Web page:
Tea on the lawn on a baking day with the hospitable Bleddyn and Sue Wynn-Jones of Crug Farm plans, the foreground a field of cows, the background the Llanberis Pass deep into Snowdonia. Every visit to Crug Farm is a revelation of plants I’ve never seen before. Sometimes I can spot the genus, very rarely the species: Sue and Bleddyn still don’t have names for half the plants they grow: just accession numbers. And the numbers grow lustily each time they do a trawl in South East Asia or Central America, two of their main collecting grounds.
They list over 60 trips on their website, starting in 1992. They collect friends, too: that day a Belgium nurseryman and his wife, every day a plantsman from near or far agog to see what new things they are offering in their little sales yard, or growing in their propagating tunnels, or displaying in their romantically intricate little gardens between the house and the old farm buildings.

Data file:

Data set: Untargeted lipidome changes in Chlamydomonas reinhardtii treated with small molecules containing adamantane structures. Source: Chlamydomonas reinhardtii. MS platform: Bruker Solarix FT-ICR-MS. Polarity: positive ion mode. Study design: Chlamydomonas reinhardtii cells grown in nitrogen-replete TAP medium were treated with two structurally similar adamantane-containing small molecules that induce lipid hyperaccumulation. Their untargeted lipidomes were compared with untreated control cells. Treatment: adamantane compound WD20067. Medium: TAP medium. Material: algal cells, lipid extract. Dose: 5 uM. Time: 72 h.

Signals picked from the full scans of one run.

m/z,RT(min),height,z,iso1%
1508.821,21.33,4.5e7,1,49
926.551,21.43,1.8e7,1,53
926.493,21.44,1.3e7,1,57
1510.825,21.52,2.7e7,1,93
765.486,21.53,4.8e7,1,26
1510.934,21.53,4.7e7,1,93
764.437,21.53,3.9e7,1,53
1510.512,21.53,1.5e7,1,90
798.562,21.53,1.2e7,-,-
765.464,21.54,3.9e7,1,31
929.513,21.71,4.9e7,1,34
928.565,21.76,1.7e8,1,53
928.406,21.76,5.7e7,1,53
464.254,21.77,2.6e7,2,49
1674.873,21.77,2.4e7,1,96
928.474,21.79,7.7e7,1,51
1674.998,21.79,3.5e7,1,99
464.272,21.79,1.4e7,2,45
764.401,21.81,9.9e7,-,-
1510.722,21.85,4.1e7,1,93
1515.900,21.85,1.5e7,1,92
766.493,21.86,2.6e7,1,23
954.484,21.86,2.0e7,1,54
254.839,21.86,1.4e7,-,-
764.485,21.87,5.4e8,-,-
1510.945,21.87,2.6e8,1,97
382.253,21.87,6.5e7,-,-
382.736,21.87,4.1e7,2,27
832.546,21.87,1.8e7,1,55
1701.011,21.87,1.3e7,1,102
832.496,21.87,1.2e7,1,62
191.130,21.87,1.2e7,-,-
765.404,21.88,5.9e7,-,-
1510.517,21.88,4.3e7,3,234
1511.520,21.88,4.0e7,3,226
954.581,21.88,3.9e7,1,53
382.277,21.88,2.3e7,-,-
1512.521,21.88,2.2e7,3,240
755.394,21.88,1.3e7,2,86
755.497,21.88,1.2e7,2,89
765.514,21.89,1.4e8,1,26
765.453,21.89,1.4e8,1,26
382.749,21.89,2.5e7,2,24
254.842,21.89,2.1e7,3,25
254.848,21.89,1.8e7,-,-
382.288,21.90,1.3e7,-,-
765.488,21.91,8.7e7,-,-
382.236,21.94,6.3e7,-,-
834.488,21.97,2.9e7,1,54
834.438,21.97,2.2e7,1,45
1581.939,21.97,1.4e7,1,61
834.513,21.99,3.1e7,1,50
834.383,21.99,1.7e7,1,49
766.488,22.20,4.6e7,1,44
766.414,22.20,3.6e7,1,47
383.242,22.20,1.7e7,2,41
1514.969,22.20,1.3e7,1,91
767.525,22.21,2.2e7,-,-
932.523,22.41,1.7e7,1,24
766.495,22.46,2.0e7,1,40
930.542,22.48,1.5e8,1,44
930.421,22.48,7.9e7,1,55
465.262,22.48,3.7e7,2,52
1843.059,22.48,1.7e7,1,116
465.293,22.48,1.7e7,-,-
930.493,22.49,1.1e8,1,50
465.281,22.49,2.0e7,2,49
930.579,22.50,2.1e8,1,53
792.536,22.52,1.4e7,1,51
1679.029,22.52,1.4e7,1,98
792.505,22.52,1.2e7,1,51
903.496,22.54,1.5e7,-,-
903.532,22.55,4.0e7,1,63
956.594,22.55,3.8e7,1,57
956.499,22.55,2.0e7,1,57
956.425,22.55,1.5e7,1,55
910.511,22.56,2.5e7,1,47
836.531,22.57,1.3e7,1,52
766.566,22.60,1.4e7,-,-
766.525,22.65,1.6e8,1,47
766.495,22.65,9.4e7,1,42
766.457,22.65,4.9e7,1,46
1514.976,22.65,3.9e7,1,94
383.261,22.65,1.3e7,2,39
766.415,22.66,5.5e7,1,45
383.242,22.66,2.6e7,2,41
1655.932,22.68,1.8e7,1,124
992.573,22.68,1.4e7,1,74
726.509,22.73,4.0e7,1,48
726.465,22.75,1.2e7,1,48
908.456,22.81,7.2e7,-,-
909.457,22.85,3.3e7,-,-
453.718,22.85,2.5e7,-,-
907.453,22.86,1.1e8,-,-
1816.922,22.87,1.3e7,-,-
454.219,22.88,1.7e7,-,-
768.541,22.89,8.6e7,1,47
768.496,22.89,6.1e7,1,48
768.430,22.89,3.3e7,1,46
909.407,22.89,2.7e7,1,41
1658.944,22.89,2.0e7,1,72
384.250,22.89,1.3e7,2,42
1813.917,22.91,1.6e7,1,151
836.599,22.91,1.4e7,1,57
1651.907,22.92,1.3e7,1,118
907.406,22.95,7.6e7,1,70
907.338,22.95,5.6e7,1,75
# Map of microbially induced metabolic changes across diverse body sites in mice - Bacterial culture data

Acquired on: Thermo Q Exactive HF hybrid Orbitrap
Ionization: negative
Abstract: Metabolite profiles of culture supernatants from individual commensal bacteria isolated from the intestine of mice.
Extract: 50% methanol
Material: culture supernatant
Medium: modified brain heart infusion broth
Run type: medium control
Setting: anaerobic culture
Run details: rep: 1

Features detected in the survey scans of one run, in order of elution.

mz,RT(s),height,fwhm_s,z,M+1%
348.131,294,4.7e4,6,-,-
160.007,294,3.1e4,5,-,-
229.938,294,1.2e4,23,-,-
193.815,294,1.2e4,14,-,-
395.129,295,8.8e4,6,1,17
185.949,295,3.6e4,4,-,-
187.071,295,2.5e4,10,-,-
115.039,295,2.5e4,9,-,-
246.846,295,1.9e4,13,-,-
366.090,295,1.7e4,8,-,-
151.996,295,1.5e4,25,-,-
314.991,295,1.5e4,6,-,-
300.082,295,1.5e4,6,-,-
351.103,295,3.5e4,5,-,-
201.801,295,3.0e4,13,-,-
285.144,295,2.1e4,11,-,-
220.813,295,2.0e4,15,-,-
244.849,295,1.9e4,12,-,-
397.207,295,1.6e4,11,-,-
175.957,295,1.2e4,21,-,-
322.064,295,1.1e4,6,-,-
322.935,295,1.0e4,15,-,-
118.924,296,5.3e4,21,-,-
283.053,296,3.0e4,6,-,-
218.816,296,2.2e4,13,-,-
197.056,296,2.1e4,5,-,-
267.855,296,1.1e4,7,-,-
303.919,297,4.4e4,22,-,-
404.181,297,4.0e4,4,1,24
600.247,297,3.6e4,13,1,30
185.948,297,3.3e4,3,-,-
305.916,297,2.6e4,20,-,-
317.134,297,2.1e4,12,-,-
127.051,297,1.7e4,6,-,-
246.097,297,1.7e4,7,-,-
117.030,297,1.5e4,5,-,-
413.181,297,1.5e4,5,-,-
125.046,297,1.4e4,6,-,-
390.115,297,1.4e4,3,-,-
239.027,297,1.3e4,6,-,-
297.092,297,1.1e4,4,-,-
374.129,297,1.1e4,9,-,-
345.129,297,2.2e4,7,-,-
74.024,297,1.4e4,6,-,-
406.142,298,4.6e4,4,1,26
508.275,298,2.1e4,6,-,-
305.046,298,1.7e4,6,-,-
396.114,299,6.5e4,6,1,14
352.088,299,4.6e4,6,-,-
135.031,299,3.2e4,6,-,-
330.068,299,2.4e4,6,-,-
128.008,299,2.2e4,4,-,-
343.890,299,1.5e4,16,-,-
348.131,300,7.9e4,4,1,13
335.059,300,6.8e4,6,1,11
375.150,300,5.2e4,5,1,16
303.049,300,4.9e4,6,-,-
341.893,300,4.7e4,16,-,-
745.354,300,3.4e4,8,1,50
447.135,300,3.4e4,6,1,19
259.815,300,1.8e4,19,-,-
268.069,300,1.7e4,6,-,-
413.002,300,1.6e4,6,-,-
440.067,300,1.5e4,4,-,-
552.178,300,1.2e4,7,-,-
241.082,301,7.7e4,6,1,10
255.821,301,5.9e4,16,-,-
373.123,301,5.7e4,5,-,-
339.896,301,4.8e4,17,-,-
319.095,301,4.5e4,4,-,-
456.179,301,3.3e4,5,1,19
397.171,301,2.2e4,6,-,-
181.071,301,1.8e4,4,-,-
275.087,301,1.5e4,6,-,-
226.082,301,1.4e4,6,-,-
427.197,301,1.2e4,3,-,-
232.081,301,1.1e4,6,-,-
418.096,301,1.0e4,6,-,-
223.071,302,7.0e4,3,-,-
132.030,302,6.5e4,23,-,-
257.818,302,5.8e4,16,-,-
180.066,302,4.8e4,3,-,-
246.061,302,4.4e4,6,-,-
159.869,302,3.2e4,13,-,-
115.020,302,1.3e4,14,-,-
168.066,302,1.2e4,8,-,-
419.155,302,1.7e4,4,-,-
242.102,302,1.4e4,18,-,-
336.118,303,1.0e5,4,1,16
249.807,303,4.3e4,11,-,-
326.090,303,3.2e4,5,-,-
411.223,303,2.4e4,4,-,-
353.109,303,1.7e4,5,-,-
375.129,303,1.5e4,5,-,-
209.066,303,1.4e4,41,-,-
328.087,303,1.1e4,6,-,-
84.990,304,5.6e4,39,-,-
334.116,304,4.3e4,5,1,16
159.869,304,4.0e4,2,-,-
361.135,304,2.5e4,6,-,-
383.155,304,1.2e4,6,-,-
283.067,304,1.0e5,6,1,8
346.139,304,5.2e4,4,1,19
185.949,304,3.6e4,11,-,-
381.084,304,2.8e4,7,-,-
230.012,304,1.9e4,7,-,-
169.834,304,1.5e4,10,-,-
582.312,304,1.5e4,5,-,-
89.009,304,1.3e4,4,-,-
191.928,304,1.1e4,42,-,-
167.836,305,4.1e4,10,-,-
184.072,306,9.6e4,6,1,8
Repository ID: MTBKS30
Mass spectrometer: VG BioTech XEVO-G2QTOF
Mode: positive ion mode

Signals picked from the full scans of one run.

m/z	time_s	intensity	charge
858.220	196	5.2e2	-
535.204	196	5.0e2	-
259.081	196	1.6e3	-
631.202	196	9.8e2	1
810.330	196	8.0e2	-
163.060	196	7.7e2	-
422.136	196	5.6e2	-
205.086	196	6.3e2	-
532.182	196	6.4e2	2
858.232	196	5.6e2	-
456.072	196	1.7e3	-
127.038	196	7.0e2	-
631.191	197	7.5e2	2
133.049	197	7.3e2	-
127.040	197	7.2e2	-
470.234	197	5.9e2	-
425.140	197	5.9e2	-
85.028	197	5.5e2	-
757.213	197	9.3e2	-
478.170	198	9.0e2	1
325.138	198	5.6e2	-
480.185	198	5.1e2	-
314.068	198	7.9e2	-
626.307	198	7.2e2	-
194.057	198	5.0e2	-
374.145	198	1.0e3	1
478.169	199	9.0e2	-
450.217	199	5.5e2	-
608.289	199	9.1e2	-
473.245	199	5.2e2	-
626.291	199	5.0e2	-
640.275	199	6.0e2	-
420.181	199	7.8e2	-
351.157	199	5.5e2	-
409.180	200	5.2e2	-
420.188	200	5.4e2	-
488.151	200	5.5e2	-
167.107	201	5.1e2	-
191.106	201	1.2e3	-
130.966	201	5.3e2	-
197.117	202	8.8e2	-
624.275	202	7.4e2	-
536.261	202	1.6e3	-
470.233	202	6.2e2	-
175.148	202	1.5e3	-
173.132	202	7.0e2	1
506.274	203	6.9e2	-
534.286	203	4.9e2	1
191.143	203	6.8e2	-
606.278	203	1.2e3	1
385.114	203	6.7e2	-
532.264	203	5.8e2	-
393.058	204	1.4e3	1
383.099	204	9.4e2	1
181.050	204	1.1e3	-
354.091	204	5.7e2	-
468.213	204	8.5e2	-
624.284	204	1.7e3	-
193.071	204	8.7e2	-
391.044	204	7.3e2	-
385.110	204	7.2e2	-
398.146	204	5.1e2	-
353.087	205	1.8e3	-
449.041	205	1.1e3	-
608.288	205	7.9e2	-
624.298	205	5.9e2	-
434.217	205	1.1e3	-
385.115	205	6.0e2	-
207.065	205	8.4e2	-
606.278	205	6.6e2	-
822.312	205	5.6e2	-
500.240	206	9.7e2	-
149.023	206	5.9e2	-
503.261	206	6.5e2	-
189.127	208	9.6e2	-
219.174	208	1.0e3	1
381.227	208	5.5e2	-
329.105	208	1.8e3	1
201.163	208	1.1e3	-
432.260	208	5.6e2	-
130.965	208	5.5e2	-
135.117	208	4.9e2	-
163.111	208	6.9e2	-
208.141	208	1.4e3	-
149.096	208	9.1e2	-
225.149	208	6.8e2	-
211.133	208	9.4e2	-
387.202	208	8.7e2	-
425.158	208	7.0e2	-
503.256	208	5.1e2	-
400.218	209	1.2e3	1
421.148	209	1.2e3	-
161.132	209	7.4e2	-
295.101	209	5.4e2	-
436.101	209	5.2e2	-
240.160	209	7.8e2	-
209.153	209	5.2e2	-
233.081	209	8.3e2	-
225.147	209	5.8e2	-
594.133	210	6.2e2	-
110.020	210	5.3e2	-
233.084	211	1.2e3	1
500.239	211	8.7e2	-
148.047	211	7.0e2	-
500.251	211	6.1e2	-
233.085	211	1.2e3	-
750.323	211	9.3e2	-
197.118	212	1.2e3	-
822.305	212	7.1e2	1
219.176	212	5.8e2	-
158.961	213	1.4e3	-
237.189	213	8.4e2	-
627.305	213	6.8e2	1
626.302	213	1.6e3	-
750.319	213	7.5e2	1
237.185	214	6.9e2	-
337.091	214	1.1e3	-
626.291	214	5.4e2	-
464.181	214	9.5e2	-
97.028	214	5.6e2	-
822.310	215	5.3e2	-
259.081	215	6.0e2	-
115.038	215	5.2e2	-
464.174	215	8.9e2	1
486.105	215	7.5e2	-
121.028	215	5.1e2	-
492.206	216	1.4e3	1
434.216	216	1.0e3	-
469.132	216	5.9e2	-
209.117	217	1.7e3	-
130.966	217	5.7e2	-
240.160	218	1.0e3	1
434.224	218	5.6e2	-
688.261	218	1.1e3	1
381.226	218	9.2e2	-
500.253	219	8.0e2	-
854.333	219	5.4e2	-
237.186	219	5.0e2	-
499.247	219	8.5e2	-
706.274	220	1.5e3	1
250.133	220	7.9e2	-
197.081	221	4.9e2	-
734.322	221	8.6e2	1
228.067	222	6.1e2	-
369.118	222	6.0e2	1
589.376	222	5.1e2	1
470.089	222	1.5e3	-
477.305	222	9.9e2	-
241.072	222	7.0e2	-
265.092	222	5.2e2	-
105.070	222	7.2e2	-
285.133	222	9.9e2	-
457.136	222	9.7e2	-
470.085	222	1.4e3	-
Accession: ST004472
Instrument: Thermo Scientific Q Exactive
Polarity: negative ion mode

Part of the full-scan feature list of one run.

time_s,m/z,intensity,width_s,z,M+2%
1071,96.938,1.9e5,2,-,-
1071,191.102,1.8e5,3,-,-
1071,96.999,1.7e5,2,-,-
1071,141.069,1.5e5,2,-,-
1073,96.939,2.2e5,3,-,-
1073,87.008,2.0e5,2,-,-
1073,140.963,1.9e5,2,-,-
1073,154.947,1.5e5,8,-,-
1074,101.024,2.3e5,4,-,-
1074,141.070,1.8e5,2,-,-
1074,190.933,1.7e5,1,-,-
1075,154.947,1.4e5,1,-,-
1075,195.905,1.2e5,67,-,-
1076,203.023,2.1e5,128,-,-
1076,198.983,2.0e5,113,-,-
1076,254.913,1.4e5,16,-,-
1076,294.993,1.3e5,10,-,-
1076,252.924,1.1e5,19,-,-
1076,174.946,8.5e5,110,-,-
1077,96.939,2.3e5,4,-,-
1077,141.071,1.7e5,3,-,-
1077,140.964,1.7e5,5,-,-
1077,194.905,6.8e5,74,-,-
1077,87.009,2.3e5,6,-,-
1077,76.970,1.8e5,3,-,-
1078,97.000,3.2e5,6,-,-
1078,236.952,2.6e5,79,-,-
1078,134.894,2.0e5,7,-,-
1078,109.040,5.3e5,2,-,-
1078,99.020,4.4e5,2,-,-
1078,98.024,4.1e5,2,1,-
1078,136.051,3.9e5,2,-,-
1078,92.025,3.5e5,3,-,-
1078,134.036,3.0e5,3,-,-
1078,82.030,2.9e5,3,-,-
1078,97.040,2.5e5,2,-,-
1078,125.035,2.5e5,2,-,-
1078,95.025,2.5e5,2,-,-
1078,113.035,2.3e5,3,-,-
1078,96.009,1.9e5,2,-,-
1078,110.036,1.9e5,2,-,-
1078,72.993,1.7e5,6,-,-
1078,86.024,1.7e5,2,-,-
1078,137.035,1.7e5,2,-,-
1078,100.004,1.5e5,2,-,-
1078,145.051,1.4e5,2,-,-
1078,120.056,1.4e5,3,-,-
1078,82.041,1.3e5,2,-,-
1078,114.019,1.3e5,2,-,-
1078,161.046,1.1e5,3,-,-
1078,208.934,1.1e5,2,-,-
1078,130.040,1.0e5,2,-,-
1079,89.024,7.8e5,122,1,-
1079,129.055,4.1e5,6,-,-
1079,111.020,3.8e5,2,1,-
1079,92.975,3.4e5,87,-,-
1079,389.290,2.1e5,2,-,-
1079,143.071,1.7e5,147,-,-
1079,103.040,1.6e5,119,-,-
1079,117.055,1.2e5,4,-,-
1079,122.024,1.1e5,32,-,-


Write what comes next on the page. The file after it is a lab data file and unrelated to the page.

Last year they saw an accidental fire as a chance to add yet another garden. An old cow barn went up in flames; leaving its walls and the remains of its roof as a sheltering spot for yet more new plants whose hardiness needs testing. It is a completely eclectic mix, from maples to lilies – all with a new twist – via fifty things I’ve never heard of. Scheffleras seem to be a Crug signature plant (they list 31 in their astonishing catalogue). Their elegant almost palm-like clumps and fingered leaves caught my eye several times, some with discreet yellow flowers, some with black berries. But it is absurd to pick on any plant, or even genus, in this garden of wonders. We left feeling as though the Creator had had another go with a new designer.